Scope and Contents
The material is one small book of old paper pages but bound in modern binding.
When the modern binding was applied apparently the original pages were very loose and subsequently bound out of chronological order. Very tight binding making it impossible to read all dates and words written on pages. Some dates from 1794 are bound following dates occuring in 1798 and some pages are bound upside down indicating that the diary pages were loose when bound into the modern binding. The pages are not numbered but written on both sides.
The format is mainly a daily account of activities performed by the writer between February 3, 1791 and November, 1799. In this particular logbook are reports overseeing shipment of government supplies and movements of civilian passengers between Detroit and Mackinac - the route of the valuable fur trade on board the sloop Wellcome (1779) and later on Chippewa (1792-1796) as well as trips between Fort Erie and Detroit. He lists his business correspondence as well as orders of barrels of salt, rum, pork, cattle, horses conflicts with the indigenous population, his military service, events during the “late war in America” and acquisition of Negroes. At some point in time various members of the family - John and George Harrow, his sons, and Washington B. Harrow, grandson of Alexander take possession of this logbook extending the dates in the diary to 1817 as well as others who used the empty pages of the diary to practice penmanship or drawing as there are sketches in profile of people and birds, various names not Harrow (Thomas Nokes, James Robertson, James Trebey, Nancy Brown, John Blaker) enscribed on the pages as well as statements “This book belongs to.” Grandson Captain Washington B. Harrow (1848-1928) added a page dated approximately 1910 with a brief biography of his grandfather with the date of death as 1818. Other death dates come from Google and possibly one item listed as “Obituary” on Google maybe the closer attributable date. Captain Washington B. Harrow was a shipmaster of Port Huron, Michigan and assistant manager of the Thompson line of tugs out of Sault Ste. Marie. He was son of George (1805/6 - 1886) and Lucretia Peer Harrow (1808-1893). Their names are mentioned in the diary.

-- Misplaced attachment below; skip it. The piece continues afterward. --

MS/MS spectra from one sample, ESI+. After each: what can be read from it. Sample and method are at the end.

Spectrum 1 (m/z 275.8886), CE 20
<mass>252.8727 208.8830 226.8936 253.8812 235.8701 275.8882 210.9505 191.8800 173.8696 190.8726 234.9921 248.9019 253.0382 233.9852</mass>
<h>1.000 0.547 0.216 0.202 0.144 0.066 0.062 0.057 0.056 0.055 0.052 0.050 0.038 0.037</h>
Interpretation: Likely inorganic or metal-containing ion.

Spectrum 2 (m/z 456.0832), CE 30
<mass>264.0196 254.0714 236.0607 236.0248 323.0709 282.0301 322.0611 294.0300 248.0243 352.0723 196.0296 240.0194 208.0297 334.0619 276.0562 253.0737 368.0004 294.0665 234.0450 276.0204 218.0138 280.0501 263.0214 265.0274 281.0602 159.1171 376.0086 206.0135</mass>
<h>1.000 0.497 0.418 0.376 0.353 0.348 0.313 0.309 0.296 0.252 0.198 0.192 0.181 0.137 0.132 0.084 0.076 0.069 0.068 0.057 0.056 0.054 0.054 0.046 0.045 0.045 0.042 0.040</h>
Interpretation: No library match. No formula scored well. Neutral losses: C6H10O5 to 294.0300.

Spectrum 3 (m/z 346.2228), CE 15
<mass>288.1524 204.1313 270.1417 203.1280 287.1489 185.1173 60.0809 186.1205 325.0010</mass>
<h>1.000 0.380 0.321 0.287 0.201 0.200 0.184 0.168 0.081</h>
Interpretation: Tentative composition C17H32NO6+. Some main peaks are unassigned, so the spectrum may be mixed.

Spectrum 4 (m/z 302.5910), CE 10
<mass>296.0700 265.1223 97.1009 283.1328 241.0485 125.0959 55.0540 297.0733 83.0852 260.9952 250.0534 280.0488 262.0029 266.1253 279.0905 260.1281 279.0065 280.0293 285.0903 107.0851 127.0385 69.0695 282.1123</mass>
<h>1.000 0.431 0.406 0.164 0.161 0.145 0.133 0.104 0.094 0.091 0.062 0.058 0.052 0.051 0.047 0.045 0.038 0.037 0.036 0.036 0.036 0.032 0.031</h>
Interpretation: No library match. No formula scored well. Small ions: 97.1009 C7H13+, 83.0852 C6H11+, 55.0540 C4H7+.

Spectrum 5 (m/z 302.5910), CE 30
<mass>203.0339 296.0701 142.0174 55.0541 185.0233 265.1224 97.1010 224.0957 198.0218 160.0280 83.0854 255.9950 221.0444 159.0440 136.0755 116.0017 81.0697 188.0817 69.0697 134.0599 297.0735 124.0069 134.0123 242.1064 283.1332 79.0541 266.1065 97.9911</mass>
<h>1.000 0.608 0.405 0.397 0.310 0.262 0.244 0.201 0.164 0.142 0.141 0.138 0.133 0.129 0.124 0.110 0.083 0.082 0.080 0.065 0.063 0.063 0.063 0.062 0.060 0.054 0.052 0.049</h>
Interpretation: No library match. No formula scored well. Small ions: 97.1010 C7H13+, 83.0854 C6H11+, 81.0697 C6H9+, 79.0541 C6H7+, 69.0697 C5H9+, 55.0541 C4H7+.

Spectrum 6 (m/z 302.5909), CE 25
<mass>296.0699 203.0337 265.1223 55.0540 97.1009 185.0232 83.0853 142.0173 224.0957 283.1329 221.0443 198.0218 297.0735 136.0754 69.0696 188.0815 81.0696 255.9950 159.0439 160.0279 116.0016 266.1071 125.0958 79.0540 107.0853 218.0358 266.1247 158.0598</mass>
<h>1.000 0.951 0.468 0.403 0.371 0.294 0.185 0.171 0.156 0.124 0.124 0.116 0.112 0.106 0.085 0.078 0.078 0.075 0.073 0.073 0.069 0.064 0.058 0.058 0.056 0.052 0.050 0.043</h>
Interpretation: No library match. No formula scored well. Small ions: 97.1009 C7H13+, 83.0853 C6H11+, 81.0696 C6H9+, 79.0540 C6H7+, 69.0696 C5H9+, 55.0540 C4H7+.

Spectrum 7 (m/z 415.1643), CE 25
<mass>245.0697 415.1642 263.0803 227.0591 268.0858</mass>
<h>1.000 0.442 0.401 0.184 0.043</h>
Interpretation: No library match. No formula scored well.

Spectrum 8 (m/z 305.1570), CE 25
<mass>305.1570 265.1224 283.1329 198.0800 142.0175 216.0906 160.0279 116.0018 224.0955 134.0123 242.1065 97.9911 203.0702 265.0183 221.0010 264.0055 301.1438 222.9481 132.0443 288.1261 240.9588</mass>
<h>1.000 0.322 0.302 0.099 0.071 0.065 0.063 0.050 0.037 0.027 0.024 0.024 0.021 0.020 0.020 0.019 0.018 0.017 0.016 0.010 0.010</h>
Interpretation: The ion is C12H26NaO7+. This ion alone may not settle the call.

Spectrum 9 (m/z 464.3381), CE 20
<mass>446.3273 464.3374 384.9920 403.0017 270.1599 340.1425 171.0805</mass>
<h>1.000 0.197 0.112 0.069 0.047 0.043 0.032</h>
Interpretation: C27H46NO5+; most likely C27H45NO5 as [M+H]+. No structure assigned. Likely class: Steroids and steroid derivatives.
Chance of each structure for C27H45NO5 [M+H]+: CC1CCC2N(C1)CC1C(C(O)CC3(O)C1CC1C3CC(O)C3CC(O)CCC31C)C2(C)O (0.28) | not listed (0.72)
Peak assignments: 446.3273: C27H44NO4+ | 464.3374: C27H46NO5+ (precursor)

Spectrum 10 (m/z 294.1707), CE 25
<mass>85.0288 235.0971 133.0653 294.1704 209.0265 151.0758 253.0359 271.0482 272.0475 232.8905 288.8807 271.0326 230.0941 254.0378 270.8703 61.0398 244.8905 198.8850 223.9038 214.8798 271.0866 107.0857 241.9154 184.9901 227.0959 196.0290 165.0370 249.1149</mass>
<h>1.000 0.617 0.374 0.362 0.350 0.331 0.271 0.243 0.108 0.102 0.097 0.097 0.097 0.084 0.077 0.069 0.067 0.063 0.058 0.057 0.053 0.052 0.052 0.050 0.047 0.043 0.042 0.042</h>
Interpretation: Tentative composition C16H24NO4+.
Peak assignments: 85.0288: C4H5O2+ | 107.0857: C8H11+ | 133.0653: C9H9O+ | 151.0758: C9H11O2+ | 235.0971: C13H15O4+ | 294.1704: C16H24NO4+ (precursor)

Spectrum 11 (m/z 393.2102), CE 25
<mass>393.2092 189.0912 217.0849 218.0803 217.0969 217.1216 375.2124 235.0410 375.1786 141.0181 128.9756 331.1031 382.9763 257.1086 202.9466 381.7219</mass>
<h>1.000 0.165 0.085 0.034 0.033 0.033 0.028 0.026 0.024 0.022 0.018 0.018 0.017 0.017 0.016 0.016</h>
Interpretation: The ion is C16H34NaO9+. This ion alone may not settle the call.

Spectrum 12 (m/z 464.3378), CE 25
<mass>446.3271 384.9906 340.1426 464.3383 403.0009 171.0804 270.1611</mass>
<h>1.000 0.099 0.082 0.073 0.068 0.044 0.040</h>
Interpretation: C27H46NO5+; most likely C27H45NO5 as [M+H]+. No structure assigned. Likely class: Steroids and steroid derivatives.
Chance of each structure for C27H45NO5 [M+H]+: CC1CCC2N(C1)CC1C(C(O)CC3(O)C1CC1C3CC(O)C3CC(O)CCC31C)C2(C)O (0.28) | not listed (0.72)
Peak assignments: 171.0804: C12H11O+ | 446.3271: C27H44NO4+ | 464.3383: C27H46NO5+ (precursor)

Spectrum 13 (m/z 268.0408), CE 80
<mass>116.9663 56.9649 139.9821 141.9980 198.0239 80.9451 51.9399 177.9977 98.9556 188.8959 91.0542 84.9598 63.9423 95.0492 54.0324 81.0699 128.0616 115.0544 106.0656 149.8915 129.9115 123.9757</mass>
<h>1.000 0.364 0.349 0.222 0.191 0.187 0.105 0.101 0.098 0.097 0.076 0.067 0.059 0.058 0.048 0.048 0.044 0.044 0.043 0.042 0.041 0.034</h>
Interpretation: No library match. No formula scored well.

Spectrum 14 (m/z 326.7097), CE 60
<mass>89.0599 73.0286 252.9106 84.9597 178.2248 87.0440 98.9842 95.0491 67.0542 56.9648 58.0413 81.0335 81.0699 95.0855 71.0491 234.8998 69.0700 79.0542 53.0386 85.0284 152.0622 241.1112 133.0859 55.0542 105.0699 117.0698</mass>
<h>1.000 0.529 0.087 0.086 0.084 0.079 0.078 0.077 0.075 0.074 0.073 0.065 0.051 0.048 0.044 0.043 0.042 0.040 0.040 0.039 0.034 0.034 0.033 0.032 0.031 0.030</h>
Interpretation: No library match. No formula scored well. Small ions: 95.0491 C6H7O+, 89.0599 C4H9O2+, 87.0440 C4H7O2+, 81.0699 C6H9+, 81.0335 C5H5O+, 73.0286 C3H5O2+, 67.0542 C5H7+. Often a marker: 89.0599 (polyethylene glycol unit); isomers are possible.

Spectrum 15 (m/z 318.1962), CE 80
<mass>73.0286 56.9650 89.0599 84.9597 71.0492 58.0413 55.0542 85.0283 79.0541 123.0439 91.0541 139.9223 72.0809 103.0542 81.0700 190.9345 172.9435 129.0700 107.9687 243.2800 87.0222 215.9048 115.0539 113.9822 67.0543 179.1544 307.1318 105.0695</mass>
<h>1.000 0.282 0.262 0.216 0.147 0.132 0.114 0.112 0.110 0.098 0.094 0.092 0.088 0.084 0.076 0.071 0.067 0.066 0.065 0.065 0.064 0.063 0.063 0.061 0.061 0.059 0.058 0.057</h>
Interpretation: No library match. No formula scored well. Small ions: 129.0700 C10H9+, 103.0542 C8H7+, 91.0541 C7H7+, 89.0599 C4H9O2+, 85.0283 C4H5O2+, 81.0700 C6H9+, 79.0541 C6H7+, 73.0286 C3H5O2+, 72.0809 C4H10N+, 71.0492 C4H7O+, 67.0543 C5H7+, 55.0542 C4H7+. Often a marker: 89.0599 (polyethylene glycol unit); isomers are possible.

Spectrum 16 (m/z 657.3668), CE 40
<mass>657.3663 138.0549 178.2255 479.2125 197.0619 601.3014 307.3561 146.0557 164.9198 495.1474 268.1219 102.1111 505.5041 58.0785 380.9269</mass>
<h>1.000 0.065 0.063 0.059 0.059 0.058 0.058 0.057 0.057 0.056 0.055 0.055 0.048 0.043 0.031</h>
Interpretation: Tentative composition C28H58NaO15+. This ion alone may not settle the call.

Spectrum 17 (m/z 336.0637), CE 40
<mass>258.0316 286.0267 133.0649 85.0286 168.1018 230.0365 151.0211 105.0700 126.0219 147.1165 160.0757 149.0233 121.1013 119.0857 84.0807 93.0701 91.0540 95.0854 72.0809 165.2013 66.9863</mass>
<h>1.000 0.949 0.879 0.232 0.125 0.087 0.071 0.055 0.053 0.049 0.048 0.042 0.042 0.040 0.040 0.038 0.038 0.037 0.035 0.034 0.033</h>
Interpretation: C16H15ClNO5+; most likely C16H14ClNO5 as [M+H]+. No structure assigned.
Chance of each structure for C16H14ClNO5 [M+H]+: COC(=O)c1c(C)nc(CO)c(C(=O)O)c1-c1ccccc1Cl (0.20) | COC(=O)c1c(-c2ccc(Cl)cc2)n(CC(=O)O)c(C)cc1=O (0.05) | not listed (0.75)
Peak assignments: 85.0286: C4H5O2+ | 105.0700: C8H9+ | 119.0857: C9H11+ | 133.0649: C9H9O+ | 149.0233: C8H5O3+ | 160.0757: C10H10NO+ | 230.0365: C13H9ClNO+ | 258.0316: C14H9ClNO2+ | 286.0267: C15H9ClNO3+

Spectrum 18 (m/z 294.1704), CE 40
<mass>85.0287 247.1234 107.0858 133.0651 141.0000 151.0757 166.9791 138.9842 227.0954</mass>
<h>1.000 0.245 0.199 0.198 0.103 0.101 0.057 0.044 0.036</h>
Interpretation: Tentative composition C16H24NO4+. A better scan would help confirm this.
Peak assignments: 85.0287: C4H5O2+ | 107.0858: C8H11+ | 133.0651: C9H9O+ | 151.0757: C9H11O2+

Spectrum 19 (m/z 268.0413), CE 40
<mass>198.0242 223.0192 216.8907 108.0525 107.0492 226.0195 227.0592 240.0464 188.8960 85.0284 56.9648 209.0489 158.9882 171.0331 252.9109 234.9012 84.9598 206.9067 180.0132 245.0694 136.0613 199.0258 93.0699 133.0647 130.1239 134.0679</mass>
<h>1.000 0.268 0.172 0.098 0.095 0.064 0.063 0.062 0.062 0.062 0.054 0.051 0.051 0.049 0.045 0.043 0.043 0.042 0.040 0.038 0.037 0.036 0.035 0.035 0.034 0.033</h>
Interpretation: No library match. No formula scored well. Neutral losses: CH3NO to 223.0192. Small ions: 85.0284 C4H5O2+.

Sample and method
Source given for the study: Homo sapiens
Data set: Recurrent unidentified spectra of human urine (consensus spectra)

Majority of material found within 1791-1799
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Collection housed remotely. Users need to contact 24 hours in advance.
Conditions Governing Use
Collection is open for research.
Biographical / Historical
Alexander Harrow was born in Aberdeen, Scotland in 1755 to John and Elspet Harrow. At age, 20 leaving behind a dead wife and three children, he emigrated to Canada in 1774 according to a recollection of his grandson Washington B. Harrow. He became a British naval officer. In serving at the defence of Quebec in 1775, he was commissioned a 1st Lieutenant and Commander in the Naval Armament of the Lakes in 1779. Harrow got land on the River St. Clair as a result of the British government’s liberal settling of land distribution of wild lands to officers in army and navy as payment for service. He served in the Revolutionary War as a British soldier. In 1781 he was commander of Angelica, in 1783 he got command of the Wellcome overseeing shipment of government supplies and movement of civilian passengers between Detroit and Mackinac - the route of the lucrative fur trade. In 1782 he is transfered to the Gage - at the time the largest ship on the Lakes. In 1785 he is transfered to the Rebecca larger than the Gage. During the time in service he made daily entries in logbooks as is evident by this logbook/diary in the Lehigh collection. He ransomed Catherine “Kitty” Edelmont/Edlemont (1780-1865) from the Indians in 1786 and eventually she became his second wife. Together they had five children: John (1804-1875), Mary, Catherine, George (1805-1886) and James. In 1794 Harrow still a British officer settled in the Detroit area and became an early settler of St. Clair County, Michigan acquiring 14,000 acres along the river from Algonac to Bell River. After United States came into possession of the area, encompassing the state of Michigan, Congress passed an act limiting individuals to one section and Harrow was compelled to make a selection that became Algonac farm, St. Clair County, Michigan. He died in Michigan - various sources report 1811,12,18? and was buried on a private claim named Algonac. When later generations sell the Algonac farm to the State of Michigan, the land becomes known as the Algonac State Park, Michigan.
.1 Linear Feet (One small book) : Bound in modern brown linen binding with brown leather spine lettered in gold - Manuscript Diary.
; 20 x 16 x 2 cm
Language of Materials